The Brazos River Authority has its roots in changes to state law that began place about 100
years ago. In 1917 the Texas Legislature and voters approved the Conservation Amendment to
the Texas Constitution (Article XVI, Section 59). This declared that the control, prevention,
and distribution of flood and storm waters became the duty of the state. All limitations which
had prevented local financing of flood control projects were removed. The amendment also allowed
the creation of districts to fulfil these conservation and reclamation duties. Please click
to see the amendment.
In 1929 The 41st Texas Legislature passed House Bill 197, which created the Brazos River
Conservation and Reclamation District under procedures set in the Conservation Amendment
12 years earlier. You can see the text of HB 197, here.
Then, in 1953, the 53rd Legislature changed the district’s name to the Brazos River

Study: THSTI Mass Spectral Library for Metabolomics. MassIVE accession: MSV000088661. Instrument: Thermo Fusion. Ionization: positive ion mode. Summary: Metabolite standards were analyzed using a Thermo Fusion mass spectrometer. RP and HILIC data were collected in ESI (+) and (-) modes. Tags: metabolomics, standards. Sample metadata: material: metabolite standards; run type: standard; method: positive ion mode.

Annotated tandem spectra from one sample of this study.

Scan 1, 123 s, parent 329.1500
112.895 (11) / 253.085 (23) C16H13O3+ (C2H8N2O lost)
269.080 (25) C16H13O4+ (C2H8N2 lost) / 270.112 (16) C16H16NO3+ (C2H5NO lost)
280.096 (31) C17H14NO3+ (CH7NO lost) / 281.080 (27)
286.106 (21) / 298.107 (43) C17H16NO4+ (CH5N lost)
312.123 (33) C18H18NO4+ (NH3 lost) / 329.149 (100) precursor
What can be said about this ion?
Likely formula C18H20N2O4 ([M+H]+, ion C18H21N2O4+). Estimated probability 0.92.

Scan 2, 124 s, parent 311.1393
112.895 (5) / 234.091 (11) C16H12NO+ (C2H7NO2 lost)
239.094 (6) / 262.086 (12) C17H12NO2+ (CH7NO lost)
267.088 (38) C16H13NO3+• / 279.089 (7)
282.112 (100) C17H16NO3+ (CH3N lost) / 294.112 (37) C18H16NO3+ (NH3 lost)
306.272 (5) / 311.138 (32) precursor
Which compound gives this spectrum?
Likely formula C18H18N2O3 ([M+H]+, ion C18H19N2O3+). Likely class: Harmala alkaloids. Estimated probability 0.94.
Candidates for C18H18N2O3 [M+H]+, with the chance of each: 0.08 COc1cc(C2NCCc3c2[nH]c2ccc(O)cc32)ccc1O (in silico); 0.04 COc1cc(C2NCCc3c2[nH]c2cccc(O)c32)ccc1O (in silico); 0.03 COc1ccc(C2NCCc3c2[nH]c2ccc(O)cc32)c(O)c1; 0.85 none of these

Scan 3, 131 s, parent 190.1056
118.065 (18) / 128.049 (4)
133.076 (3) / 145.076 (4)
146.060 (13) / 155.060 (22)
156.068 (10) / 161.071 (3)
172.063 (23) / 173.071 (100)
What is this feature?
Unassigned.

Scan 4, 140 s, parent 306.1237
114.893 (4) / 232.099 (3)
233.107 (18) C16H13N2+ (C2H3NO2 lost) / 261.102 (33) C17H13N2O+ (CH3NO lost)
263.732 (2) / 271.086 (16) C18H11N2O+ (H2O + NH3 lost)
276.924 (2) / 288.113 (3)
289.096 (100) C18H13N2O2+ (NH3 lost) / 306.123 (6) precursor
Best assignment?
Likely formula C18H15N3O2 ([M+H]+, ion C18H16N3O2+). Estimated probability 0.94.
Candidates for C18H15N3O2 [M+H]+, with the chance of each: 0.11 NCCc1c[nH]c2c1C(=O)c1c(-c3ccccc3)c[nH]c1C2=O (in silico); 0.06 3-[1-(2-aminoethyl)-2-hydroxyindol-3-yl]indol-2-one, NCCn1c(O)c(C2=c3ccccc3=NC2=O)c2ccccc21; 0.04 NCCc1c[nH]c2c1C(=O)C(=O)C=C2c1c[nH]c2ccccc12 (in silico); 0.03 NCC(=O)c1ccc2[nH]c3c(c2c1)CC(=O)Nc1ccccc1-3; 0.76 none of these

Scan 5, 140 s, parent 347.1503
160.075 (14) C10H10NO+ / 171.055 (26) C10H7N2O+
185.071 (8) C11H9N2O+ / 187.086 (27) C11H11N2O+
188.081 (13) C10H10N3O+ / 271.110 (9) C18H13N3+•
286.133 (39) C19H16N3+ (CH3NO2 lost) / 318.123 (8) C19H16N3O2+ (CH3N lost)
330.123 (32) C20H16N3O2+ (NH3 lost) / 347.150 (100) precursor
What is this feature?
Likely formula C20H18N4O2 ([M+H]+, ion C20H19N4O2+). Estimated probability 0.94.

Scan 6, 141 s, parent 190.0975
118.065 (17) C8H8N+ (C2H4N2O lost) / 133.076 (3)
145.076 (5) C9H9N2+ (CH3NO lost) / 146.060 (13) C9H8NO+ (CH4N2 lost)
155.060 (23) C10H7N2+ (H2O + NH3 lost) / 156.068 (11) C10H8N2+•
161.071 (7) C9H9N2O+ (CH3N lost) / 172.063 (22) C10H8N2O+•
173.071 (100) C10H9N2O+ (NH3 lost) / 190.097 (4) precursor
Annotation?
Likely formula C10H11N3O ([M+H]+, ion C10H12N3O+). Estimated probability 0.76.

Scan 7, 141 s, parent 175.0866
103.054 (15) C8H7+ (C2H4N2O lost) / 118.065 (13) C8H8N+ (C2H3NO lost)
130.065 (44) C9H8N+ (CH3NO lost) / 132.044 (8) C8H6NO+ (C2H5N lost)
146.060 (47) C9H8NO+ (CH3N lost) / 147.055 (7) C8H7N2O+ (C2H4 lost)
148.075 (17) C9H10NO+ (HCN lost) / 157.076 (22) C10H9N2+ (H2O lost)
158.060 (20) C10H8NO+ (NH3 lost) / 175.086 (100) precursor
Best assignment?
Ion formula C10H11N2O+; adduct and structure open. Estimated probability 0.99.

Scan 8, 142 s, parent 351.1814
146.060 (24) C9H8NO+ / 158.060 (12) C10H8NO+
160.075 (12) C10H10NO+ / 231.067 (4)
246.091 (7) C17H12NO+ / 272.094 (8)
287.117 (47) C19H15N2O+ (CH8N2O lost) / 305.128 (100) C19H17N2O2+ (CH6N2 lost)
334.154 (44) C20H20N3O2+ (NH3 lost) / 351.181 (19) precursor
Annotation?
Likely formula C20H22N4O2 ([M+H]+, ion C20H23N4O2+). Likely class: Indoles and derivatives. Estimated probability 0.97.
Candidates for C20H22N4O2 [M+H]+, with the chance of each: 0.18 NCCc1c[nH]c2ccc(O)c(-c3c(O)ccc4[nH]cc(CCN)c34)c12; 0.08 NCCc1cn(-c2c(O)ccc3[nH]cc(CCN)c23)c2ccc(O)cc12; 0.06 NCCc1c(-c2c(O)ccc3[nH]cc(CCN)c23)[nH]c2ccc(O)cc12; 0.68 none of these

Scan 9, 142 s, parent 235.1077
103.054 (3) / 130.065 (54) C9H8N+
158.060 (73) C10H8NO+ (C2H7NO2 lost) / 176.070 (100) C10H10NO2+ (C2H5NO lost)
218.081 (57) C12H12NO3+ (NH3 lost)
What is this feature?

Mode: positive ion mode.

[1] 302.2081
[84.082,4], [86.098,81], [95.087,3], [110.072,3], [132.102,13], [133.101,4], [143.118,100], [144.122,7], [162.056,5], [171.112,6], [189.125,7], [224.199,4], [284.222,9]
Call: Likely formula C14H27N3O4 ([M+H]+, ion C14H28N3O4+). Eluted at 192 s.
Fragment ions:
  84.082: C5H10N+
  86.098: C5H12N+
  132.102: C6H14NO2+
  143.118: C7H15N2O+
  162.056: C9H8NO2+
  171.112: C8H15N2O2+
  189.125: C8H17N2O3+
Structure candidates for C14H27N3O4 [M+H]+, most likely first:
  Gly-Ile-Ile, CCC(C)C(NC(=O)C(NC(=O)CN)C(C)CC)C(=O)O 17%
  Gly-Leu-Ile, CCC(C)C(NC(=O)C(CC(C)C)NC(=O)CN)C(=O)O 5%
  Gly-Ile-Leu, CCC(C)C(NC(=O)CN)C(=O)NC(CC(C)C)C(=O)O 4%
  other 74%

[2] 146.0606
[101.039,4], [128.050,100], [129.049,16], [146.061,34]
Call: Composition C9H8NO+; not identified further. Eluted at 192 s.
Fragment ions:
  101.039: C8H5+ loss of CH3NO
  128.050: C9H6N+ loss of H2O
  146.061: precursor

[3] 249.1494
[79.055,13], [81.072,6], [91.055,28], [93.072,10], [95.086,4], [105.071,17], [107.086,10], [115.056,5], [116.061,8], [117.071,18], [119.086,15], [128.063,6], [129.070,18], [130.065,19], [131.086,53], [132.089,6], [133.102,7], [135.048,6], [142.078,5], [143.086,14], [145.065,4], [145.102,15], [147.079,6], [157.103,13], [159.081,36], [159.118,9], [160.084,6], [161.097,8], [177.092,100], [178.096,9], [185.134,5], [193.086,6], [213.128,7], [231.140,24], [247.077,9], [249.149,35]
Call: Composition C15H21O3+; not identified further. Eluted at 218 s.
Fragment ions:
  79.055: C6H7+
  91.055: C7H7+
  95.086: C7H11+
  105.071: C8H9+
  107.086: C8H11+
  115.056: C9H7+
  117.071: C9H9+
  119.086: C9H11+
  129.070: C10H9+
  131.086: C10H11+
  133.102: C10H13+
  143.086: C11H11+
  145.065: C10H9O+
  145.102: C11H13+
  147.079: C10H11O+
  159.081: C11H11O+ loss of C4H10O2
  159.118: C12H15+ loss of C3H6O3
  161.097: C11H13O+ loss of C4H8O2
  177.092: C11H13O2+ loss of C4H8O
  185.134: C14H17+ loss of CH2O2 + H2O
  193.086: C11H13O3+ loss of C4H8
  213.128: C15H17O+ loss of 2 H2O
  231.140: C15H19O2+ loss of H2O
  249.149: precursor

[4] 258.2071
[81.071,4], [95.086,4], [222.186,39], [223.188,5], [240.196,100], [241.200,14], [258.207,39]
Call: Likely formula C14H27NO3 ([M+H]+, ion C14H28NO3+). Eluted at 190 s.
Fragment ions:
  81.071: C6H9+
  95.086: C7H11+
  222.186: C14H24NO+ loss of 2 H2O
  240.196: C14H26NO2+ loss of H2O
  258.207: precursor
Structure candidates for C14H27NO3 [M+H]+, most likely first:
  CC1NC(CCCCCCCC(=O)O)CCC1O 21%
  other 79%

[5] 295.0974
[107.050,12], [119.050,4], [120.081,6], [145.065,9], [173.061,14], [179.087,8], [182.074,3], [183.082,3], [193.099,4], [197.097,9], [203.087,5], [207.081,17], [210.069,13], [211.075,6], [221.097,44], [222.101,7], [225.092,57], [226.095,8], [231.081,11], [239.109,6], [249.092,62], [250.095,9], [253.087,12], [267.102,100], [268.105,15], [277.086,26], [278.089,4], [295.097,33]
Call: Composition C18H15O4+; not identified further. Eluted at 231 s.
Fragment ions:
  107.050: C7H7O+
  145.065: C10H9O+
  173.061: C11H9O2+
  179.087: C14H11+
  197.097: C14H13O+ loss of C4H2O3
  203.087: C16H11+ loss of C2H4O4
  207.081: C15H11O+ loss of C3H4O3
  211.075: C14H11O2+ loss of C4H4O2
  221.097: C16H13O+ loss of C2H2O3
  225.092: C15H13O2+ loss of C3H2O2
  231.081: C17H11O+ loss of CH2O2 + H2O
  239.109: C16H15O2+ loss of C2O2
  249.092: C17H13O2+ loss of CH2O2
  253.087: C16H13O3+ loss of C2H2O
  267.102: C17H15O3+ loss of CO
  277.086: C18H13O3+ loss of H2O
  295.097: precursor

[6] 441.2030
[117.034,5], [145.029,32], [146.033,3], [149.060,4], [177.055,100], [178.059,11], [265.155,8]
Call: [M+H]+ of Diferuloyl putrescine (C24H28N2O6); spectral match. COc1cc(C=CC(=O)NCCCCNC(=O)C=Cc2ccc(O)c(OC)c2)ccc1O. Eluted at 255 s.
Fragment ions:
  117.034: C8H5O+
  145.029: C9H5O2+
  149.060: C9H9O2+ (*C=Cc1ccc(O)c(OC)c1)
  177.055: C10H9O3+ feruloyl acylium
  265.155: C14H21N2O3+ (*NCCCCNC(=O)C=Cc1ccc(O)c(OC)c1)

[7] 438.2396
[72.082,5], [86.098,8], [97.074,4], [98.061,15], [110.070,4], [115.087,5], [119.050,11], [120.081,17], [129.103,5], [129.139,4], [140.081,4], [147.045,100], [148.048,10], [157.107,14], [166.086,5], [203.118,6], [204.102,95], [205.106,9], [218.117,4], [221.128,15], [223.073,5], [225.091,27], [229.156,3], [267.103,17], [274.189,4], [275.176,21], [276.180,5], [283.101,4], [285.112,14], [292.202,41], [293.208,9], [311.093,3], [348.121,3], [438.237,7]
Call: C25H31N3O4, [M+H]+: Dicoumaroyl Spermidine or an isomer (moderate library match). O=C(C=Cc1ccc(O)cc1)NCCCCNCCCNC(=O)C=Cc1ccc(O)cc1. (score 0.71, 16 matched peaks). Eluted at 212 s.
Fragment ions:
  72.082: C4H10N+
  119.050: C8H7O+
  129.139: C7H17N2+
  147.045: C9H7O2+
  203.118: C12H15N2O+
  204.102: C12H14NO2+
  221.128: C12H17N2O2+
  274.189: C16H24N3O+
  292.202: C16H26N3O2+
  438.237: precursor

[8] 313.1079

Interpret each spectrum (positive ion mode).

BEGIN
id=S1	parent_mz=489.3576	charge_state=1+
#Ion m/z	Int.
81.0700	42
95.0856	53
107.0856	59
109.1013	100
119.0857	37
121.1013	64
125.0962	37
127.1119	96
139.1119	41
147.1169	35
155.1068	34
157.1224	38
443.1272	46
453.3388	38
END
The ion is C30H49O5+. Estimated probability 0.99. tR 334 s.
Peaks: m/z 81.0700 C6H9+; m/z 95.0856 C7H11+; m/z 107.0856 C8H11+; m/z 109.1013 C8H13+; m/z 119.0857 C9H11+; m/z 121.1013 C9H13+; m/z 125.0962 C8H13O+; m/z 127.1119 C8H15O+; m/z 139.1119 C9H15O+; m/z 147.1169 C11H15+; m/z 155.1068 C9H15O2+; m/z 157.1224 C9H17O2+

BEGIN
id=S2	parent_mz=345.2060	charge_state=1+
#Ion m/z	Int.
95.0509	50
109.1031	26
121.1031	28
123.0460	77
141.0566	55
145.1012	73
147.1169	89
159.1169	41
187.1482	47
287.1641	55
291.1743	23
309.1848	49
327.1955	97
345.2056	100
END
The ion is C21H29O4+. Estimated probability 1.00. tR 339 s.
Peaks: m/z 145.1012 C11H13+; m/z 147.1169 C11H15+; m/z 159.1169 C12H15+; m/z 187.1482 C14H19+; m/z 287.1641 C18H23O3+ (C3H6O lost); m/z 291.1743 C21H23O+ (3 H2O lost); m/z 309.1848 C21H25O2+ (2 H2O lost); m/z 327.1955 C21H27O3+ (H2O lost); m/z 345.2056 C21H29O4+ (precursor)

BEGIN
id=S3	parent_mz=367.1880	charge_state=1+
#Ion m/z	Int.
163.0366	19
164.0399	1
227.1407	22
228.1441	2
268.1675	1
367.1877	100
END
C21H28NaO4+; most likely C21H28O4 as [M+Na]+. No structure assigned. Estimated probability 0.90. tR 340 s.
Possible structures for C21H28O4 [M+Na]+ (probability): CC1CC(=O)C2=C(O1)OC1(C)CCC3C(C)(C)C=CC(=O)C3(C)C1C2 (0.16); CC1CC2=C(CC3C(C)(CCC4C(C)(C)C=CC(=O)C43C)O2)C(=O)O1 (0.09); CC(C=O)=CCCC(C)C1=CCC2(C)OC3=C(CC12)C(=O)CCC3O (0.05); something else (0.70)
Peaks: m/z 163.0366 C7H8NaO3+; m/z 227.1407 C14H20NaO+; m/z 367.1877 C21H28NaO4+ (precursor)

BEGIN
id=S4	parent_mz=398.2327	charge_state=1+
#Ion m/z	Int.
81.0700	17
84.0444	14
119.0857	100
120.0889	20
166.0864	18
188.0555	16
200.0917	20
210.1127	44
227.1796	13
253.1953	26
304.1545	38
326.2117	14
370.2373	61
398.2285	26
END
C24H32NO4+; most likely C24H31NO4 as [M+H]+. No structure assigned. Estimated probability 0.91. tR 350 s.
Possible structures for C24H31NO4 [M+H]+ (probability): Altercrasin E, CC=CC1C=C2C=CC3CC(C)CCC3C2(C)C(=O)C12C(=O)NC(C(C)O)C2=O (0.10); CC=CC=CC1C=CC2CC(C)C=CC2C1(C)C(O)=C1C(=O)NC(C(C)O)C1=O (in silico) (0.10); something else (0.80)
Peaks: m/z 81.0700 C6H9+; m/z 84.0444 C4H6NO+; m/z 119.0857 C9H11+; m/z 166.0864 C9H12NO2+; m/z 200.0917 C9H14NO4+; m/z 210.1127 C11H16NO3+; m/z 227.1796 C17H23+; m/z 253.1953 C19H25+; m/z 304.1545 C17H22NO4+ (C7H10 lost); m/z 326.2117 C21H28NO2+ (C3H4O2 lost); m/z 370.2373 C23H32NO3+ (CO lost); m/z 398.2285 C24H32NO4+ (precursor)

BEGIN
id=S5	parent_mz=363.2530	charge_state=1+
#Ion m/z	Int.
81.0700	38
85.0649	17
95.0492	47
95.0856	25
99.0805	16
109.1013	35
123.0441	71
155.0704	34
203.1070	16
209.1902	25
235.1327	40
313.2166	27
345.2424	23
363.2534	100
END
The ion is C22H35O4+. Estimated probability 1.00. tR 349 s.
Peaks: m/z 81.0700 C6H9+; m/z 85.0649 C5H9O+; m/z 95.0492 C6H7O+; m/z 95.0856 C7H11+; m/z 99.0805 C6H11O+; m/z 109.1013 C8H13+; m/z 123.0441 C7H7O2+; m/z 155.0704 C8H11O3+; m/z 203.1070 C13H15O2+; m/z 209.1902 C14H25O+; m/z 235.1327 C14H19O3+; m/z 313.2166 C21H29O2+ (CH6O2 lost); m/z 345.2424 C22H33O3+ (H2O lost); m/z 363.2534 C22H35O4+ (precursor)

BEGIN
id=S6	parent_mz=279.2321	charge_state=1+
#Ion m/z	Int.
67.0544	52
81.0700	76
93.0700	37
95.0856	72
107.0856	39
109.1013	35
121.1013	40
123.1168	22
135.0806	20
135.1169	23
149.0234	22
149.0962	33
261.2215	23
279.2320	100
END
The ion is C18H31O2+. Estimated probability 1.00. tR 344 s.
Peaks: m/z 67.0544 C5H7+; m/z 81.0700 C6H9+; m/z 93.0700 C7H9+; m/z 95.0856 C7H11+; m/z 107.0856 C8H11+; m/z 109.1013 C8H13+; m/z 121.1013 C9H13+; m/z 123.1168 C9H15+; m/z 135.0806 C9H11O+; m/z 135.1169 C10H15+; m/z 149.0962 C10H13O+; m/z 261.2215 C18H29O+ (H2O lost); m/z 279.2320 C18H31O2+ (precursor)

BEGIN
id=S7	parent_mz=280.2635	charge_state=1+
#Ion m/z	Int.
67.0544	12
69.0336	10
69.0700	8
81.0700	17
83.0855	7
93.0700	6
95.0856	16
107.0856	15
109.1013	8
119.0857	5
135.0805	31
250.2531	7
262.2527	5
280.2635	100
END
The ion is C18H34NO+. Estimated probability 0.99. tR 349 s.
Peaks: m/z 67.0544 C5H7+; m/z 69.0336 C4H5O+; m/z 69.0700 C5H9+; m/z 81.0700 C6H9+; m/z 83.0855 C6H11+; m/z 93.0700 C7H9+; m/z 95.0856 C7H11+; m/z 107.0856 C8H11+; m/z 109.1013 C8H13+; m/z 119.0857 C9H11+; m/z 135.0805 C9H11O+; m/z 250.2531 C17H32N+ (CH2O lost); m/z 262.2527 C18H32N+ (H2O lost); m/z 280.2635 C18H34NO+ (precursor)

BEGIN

Authority in House Bill 175, which can be read,
After the beginning of the new millennium, state lawmakers voted to streamline legislation
pertaining to the BRA. In 2003 the 78th Legislature passed Senate Bill 1935, which codified
the BRA under the Texas Water Code under a newly created heading, Title 6 Surface Water
Authorities. The law also authorized the Texas governor to designate the BRA Board of
Directors’ presiding officer.
Then in 2007, the 80th Texas Legislature passed House Bill 3167, which moved the BRA
from the Water Code to the Special District Local Laws Code.
Today, you can find the current version of the BRA’s enabling legislation here.